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Endiku 02-05-2013 09:40 AM

Looking into therapy as an occupation?
I've always thought that I would be a large animal vet as an adult, but coming into my junior year I'm just not so sure. I'm finally starting to realize the huge sums of money that would have to come from somewhere to become one, and just how prestigious the school I'd have to get into is. And after watching The Incredible Dr. Pol, I'm just not sure that I'm tall enough, strong enough, or...mentally tough enough for that sort of job. I'm only 4'11 and barely 90 lbs. I can't imagine me being able to pull a calf out of a cow or hold down a squealing 300lb pig.

God has recently begun opening my eyes to the world of therapy. I've always thoughts that therapy would be a very great, rewarding job to get into, but I never looked into it past that. I have worked as the head volunteer of a therapeudic riding facility for years, and I absolutely love working with the children there.

My question to you guys, is how do I get into that? My dream is that I be able to work as a therapist (PT or OT) for a while and begin saving up, and eventually become head therapist somewhere, and last- begin my own therapeudic riding facility. I have no idea how to go about that though, in terms of schooling, college, and what it would cost me/how long it would take. I don't even know what college I would need to go to at this point! So shoot me with whatever you know. Do you need certain certifications? Would I need extra schooling/certification to go from PT or OT to solely hippotherapy or therapeudic riding? What are your experiences with the job? Pros and cons? I'm all ears!

cmarie 02-05-2013 12:48 PM

In my opinion your best bet is to get your PATH certification. And work on a Masters in Marriage and Family Therapy and minor in Business Management. Unless you want to work with psychically disabled kids than maybe a degree in Psychical Therapy. You can check with your state licensing board to see what the requirements are for licensing.

Endiku 02-05-2013 05:52 PM

I'd actually really like to do work with physically disabled children. I was told originally that I could major in PT and minor in OT so that I can work as a 'normal' therapist before getting established as a hippotherapist if need be, and so that I'd have a fallback. But I've also been told that PT and minoring in Business might be a good way to go, so I'm not sure.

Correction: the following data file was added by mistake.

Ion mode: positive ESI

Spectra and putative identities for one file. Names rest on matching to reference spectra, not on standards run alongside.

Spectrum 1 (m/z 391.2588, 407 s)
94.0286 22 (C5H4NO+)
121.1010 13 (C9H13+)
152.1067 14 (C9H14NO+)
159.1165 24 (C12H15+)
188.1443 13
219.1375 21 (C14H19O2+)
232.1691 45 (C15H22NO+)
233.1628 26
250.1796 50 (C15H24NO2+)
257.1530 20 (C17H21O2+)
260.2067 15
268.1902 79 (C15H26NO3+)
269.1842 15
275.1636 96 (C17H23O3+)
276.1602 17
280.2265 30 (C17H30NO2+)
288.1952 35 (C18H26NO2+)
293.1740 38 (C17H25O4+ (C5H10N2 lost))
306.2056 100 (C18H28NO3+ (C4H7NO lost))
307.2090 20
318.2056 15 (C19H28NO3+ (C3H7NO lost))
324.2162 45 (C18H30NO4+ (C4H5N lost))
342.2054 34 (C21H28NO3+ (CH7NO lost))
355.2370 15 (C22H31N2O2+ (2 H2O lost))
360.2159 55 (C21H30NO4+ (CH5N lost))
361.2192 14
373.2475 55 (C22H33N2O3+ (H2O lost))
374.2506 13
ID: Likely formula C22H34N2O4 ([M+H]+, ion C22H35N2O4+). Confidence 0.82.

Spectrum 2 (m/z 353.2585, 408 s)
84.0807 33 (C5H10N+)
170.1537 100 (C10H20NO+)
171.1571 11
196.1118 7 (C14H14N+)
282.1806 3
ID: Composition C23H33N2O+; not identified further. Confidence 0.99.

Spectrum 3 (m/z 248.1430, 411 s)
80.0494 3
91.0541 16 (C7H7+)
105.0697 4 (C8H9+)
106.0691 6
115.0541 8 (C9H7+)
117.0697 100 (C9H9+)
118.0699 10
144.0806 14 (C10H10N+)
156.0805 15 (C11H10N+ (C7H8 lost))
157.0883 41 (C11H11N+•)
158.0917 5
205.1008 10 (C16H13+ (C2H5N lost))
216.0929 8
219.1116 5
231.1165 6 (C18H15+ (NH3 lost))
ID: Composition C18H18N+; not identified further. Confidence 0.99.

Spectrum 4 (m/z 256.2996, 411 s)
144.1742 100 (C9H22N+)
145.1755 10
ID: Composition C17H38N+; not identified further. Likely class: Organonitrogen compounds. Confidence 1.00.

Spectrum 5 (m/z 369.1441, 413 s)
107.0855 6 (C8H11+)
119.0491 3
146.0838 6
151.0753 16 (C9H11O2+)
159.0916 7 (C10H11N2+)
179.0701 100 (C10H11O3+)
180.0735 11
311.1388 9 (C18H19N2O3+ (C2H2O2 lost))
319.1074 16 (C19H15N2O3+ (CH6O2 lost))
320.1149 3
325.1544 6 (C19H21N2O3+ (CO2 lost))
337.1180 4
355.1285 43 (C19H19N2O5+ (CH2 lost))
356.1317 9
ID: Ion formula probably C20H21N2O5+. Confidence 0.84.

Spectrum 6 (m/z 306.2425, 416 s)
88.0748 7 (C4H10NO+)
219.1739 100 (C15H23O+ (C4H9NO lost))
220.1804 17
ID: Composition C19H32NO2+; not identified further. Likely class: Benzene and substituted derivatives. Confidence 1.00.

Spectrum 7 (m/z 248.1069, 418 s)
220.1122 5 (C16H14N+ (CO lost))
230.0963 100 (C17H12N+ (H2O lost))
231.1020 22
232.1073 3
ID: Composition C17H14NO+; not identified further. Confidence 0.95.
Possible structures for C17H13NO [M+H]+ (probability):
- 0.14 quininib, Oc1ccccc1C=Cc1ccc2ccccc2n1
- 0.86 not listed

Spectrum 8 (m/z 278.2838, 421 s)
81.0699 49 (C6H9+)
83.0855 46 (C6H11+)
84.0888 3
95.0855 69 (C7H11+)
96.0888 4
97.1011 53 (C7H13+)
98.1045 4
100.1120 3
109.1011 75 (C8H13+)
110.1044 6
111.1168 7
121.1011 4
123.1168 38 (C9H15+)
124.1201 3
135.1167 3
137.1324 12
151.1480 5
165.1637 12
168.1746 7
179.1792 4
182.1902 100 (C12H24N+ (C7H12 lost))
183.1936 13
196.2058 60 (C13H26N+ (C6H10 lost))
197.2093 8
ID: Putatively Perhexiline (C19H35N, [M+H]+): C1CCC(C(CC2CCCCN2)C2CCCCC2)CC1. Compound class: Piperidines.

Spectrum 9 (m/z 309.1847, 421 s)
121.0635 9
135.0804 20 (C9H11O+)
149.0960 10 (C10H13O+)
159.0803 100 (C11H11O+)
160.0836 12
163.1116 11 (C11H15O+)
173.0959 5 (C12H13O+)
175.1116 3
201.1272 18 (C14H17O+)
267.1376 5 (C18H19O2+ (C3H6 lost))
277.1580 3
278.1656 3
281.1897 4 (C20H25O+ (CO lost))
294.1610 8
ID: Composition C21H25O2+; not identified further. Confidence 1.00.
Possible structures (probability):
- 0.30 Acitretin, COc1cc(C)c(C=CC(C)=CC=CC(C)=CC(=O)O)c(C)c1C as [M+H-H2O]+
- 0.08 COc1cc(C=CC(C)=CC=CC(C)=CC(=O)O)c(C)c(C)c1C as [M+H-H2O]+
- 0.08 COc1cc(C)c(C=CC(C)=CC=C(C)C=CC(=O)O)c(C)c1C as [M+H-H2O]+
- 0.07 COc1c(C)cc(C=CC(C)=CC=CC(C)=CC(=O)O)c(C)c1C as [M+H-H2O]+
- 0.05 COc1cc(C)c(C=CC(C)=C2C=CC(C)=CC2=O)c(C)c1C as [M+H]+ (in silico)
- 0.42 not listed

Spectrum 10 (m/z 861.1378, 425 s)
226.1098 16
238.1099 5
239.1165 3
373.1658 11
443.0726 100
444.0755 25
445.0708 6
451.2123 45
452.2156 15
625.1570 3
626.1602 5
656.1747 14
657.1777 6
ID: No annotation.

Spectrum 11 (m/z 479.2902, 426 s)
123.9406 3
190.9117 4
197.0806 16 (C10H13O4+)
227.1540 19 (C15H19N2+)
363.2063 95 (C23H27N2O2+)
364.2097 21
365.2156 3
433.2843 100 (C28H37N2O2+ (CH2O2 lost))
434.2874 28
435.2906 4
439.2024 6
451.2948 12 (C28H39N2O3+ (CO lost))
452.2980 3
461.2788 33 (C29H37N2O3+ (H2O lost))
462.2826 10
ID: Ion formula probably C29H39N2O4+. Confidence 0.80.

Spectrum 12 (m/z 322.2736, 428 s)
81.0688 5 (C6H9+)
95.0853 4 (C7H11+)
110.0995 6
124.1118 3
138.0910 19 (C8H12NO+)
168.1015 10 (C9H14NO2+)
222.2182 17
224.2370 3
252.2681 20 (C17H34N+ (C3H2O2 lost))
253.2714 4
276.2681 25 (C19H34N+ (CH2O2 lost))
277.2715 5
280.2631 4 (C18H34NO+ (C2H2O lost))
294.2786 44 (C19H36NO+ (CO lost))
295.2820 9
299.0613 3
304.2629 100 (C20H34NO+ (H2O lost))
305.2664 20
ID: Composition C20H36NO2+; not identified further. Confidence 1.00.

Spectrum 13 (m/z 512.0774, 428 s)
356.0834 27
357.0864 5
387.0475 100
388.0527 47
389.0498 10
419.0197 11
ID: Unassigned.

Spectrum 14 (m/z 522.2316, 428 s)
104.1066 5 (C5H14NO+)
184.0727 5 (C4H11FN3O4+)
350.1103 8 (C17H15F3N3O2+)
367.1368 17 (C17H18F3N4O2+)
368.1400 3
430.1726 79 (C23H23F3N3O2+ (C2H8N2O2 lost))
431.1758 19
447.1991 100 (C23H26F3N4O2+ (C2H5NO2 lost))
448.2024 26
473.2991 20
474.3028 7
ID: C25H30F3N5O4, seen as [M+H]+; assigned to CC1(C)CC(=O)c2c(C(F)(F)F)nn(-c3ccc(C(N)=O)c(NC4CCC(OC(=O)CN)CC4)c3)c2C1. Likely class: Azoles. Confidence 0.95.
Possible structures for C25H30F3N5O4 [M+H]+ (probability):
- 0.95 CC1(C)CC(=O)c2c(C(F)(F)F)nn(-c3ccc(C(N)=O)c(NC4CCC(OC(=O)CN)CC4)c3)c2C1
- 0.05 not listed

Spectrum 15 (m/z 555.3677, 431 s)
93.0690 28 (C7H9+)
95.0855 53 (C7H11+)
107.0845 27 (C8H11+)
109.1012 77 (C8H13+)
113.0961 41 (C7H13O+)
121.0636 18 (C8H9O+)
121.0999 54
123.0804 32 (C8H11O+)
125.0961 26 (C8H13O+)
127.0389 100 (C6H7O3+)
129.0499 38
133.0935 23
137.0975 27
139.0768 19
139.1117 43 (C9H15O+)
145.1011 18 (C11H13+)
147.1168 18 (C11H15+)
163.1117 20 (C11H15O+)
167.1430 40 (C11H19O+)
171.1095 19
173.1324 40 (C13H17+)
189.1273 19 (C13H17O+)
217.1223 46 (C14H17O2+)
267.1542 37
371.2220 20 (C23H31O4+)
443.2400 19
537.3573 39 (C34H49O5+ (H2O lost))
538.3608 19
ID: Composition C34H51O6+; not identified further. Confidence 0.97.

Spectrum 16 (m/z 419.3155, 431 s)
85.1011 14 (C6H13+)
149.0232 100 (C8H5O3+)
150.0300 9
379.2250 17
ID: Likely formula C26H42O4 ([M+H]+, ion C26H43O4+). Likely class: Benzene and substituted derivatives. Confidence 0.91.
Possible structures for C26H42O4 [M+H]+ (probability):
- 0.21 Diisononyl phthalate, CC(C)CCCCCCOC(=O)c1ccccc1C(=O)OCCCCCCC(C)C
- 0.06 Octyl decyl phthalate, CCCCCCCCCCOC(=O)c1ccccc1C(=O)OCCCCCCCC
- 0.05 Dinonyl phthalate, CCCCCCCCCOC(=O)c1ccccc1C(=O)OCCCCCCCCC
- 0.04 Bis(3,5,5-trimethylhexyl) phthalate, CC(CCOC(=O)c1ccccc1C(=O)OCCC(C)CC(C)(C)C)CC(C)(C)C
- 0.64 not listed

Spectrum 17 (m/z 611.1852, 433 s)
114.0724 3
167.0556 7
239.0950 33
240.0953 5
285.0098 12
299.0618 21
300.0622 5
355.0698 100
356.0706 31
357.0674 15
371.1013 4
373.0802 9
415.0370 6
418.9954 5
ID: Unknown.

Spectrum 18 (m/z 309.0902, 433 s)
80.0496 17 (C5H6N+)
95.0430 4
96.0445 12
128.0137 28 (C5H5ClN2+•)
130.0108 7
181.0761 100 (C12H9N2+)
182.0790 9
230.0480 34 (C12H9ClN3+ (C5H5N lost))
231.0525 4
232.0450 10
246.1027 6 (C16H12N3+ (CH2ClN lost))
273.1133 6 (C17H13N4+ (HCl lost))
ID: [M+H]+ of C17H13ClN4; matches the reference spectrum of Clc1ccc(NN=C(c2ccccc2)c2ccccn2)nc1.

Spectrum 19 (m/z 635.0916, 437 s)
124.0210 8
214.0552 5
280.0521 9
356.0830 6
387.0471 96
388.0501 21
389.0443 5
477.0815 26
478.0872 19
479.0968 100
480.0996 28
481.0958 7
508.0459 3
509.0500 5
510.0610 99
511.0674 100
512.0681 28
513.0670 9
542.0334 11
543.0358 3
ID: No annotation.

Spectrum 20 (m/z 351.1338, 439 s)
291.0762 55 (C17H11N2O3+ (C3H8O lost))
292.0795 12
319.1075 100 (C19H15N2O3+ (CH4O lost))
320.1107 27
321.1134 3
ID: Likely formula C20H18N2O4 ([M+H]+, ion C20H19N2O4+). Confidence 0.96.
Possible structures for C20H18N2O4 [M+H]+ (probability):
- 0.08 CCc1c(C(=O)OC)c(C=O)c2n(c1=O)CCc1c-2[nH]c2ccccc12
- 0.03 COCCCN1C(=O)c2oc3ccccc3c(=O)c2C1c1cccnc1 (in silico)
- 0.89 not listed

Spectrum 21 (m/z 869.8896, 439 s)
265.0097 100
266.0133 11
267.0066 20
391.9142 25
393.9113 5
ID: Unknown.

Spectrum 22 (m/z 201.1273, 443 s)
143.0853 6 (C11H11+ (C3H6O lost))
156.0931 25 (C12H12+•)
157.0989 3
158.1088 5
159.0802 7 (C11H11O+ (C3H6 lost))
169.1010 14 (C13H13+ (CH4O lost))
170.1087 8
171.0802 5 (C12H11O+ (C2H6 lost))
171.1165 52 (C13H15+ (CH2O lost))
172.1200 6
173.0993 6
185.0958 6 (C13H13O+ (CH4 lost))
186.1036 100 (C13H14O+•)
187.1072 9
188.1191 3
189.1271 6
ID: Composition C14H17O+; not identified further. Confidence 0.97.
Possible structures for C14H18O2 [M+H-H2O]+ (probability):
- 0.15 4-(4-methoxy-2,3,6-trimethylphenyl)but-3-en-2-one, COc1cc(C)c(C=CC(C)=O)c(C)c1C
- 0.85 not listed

What exactly is PATH?

cmarie 02-05-2013 06:06 PM

Here is a link to their website.
Certifications | PATH International

boots 02-09-2013 03:01 PM

I'm an OT. (Endiku - I've never heard of anyone "minoring" in OT! You can get an MOT and your DPT and become an entry level therapist in both fields, though.)

I really like my "day job" as I call it. It is very interesting, challenging, and offers lifelong learning opportunities. I choose to work at places that offer me the flexibility to also do the ranching and polo that I like.

Skyseternalangel 02-09-2013 03:11 PM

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I also agree you should get your PATH certification! I was going to try and get mine however I think in my heart I want to pursue a different path.

I know you'll be able to get it girl :)

Endiku 02-09-2013 04:37 PM

The idea of minoring in OT was just from a college student, its possible that you can't even do that xD After becoming 'entry level' OT and PT, is it possible to continue your studies in one of them to become more 'advanced' so to speak?

I'm a little confused about PATH still, as well. Is it through a college like a degree, or is it 'just' a certification that you take classes in?

cmarie 02-09-2013 05:14 PM

It's a certification, you can take online classes, but you will have to take the practical exam at one of their facilities.

Endiku 02-09-2013 05:26 PM

And I wouln't/shouldn't get JUST that certification right? It would just be to help me as a hippotherapist, and I'd still need a degree as an OT?

cmarie 02-09-2013 08:51 PM

There are different levels of the certification, many of the horse therapy programs require certification, to ensure that you know how to handle a horse and ride, and can assist your clients safely around the horse.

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